AI chatbot ChatGPT has been shown to be able to nearly pass the radiology board exam, according to a study conducted earlier this month.
Radiology is a “branch of medicine that uses imaging technology to diagnose and treat disease,” as described by the MedlinePlus Medical Encyclopedia.
The study, published in the peer-reviewed journal Radiology, was conducted between late February and early March of this year, where the AI chatbot was subjected to an organized 150 multiple-choice questionnaire that is “designed to match the style, content, and difficulty of the Canadian Royal College and American Board of Radiology examinations.”
The AI chatbot’s performance was evaluated by topic and by question type.
The types of questions that were given were divided into multiple categories. For example, there are lower-order questions (having to do with recalling and understanding) and higher-order questions (requiring application and analysis to answer). It should be noted that the radiology questions did not include images.
Overall, it answered 69% of the questions correctly, just 1% less than the passing threshold of the exam, with only 46 wrong answers of the 150 questions it was given.
ChatGPT performed better on questions that were considered lower-order thinking, answering 84% correctly on those questions. The AI chatbot answered correctly only 60% of all questions that were considered higher-order thinking.
The chatbot showed to be less efficient at tackling questions involving calculation, classification, and conceptual application. The study stated that the chatbot “used confident language consistently, even when incorrect.”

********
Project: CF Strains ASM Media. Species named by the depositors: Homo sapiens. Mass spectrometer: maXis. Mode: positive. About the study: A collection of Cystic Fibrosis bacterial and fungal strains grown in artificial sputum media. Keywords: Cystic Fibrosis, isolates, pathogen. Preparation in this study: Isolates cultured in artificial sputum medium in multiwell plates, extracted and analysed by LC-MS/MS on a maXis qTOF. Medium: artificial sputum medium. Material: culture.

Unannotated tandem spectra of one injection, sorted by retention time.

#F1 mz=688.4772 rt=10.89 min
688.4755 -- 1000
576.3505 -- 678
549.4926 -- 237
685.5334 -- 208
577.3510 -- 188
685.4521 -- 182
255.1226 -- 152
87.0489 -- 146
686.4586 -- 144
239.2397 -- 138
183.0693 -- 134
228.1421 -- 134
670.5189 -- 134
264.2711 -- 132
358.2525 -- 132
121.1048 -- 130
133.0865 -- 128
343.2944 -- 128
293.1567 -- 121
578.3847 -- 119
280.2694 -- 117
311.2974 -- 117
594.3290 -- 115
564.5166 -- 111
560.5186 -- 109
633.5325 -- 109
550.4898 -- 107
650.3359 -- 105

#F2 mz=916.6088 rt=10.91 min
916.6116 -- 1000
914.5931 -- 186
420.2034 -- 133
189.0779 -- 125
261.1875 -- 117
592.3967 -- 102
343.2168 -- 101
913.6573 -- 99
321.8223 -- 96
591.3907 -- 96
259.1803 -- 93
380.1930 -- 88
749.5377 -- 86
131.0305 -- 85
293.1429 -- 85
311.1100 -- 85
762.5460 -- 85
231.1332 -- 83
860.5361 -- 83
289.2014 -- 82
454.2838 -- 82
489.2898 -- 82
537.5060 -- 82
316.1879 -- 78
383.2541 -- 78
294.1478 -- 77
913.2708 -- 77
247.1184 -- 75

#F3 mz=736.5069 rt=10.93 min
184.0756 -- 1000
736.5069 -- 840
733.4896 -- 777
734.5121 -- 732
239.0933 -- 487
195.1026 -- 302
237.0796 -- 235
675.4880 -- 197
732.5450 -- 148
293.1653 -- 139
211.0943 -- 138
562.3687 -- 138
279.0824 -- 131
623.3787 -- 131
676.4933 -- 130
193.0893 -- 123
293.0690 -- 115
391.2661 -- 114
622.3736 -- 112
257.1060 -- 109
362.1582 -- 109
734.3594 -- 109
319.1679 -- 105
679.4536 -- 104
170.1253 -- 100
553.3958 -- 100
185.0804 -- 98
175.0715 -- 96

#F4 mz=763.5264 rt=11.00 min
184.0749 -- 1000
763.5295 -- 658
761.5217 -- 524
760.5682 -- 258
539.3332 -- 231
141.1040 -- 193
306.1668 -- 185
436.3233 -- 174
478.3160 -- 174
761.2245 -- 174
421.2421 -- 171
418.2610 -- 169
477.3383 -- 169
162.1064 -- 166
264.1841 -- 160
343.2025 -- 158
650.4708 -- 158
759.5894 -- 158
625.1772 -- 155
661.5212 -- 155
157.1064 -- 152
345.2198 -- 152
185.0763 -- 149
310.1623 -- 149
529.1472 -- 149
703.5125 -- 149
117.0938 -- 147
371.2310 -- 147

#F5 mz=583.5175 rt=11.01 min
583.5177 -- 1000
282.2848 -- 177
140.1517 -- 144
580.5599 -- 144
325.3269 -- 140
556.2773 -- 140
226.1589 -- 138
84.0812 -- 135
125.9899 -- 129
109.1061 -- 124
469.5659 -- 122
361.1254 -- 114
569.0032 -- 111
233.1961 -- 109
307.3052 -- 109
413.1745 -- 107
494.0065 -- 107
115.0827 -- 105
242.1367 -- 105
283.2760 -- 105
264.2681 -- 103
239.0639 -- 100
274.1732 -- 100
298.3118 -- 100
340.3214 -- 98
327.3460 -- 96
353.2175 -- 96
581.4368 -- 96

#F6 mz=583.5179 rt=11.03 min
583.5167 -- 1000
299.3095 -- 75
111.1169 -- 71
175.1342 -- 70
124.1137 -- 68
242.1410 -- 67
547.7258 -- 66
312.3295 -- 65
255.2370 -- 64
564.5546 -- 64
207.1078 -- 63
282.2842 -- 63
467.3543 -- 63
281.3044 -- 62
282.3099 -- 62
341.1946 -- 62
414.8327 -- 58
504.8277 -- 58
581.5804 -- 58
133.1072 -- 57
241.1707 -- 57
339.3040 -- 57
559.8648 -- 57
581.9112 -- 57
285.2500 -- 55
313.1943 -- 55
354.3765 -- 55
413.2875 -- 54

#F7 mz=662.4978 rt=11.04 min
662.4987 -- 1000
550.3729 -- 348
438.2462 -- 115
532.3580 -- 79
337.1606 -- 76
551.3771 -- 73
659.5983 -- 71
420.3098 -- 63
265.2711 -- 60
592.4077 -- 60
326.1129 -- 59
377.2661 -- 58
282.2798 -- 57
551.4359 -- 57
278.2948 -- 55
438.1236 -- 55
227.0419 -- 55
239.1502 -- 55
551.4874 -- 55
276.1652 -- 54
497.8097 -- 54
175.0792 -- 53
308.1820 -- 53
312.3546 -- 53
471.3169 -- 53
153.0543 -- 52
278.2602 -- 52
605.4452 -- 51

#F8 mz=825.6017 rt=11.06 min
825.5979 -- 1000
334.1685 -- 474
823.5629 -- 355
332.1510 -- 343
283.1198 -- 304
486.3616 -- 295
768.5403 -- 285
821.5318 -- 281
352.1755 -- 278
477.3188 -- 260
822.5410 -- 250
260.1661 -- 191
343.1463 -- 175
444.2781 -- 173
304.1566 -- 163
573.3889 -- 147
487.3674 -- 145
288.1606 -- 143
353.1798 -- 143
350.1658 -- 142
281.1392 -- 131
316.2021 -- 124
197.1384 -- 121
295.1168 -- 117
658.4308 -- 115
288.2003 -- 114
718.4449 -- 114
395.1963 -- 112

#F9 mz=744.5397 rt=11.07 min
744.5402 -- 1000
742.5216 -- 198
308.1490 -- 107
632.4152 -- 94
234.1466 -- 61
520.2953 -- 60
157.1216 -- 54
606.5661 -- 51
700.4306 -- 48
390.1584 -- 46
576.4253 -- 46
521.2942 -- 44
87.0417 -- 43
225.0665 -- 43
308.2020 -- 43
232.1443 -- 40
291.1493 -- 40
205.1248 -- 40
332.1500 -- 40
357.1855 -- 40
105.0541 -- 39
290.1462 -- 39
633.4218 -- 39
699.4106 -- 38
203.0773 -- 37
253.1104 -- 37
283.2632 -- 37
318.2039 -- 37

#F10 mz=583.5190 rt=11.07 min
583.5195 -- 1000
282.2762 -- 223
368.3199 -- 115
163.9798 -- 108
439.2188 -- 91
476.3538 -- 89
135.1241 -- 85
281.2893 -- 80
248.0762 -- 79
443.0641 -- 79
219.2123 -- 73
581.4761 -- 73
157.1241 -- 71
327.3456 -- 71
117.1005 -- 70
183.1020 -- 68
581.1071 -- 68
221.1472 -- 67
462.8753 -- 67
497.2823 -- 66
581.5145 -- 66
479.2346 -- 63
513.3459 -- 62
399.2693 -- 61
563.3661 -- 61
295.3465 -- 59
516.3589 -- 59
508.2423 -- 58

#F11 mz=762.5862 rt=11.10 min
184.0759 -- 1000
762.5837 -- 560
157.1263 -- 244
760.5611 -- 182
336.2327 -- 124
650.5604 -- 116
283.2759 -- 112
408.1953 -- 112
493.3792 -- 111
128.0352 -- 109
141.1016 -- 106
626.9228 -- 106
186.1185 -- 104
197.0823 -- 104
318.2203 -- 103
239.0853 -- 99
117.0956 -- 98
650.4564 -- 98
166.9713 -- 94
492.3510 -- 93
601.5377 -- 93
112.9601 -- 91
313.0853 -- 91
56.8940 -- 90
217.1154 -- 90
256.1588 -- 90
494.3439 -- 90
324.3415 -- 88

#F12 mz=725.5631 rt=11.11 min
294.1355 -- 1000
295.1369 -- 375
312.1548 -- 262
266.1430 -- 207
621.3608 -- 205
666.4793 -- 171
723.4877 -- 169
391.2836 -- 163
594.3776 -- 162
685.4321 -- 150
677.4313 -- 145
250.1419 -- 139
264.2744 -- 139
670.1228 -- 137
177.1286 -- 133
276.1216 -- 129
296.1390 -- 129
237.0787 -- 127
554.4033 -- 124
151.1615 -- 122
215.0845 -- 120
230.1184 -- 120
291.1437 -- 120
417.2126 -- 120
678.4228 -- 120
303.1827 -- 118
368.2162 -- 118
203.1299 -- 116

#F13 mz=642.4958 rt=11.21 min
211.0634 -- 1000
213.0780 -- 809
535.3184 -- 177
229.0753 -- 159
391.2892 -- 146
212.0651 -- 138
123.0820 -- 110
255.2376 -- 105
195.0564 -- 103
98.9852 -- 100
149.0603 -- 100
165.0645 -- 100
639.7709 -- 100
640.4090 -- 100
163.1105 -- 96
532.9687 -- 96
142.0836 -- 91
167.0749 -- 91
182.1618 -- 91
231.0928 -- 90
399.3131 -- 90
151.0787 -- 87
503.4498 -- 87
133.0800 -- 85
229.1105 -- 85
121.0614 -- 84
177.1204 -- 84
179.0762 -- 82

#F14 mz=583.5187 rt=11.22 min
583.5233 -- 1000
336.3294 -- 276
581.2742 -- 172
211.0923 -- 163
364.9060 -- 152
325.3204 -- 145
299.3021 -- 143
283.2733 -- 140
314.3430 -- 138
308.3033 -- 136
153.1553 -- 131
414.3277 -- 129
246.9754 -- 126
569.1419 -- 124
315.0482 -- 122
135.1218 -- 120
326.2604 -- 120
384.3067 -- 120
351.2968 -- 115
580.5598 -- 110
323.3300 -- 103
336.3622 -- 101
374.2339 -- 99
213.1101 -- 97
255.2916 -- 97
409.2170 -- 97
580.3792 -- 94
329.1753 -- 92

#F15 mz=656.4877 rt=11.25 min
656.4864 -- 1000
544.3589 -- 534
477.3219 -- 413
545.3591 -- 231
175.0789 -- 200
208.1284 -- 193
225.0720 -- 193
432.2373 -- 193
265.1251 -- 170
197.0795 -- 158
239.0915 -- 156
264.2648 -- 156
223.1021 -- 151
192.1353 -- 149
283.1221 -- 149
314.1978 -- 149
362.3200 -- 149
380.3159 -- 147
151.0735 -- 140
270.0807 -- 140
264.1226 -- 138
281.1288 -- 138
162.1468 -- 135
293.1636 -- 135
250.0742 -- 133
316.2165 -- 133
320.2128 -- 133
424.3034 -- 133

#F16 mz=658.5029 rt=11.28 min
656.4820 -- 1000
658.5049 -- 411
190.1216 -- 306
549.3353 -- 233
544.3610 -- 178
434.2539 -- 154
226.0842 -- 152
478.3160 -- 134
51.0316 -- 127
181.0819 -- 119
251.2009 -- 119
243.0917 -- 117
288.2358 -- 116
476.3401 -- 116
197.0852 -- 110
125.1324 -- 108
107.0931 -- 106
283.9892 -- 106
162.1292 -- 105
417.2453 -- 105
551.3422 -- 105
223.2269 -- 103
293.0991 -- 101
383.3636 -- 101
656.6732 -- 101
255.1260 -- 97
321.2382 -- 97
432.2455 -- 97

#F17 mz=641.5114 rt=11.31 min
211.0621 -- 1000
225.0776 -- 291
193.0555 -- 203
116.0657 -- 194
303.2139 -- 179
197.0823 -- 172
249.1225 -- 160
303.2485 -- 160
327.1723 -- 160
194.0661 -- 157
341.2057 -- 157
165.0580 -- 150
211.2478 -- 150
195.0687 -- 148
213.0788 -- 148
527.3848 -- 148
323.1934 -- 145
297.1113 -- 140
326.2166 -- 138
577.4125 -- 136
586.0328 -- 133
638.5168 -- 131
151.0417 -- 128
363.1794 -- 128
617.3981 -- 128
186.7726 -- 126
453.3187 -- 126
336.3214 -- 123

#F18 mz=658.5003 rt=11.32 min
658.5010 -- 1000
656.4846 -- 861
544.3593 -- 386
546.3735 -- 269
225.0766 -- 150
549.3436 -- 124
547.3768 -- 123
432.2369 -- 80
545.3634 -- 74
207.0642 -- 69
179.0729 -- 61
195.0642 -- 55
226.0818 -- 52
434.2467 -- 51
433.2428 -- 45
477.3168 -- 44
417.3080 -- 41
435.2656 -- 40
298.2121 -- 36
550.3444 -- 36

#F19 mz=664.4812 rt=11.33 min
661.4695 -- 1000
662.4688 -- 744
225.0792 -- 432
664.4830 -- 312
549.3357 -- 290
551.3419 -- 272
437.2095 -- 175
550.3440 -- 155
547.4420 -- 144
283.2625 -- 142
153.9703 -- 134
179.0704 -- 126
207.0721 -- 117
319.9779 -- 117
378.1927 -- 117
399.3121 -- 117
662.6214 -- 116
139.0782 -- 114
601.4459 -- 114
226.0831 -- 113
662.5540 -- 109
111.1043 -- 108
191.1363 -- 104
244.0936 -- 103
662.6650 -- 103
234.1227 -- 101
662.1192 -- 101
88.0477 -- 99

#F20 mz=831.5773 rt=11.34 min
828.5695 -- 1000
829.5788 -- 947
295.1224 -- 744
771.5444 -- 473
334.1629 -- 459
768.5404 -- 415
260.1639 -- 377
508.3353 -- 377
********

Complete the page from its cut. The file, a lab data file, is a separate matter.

“The use of large language models like ChatGPT is exploding and only going to increase,” said the study’s lead author Rajesh Bhayana, MD. “Our research provides insight into ChatGPT’s performance in a radiology context, highlighting the incredible potential of large language models, along with the current limitations that make it unreliable.”
“Our research provides insight into ChatGPT’s performance in a radiology context, highlighting the incredible potential of large language models, along with the current limitations that make it unreliable.”
GPT-4’s performance in Radiology
A separate study also looked at GPT-4, OpenAI’s latest LLM, and its performance on the radiology board exam, stating that it demonstrated vast improvements compared to the GPT-3.5, on which ChatGPT based itself.
The GPT-4 was tested on the same 150 questions that its predecessor was examined on, and researchers compared its performance with that of Chat-GPT. In total, GPT-4 passed the exam by answering 121 questions correctly (81%), more than its predecessor which only answered 104 correctly.
The GPT-4 performed better than the GPT-3.5 on higher-order thinking questions and questions tackling imaging findings and conceptual application but showed no improvement on lower-order thinking questions. Furthermore, despite doing better, it incorrectly answered 12 questions that the GPT-3.5 got right, with nine of them being lower-order questions.
The study concludes with the “impressive improvement in the performance of ChatGPT in radiology over a short time period,” in which researchers stress the “growing potential of LLMs.”
However, noting the lack of improvement in lower-order questions, questions have been raised regarding the improved LLM’s reliability for information gathering.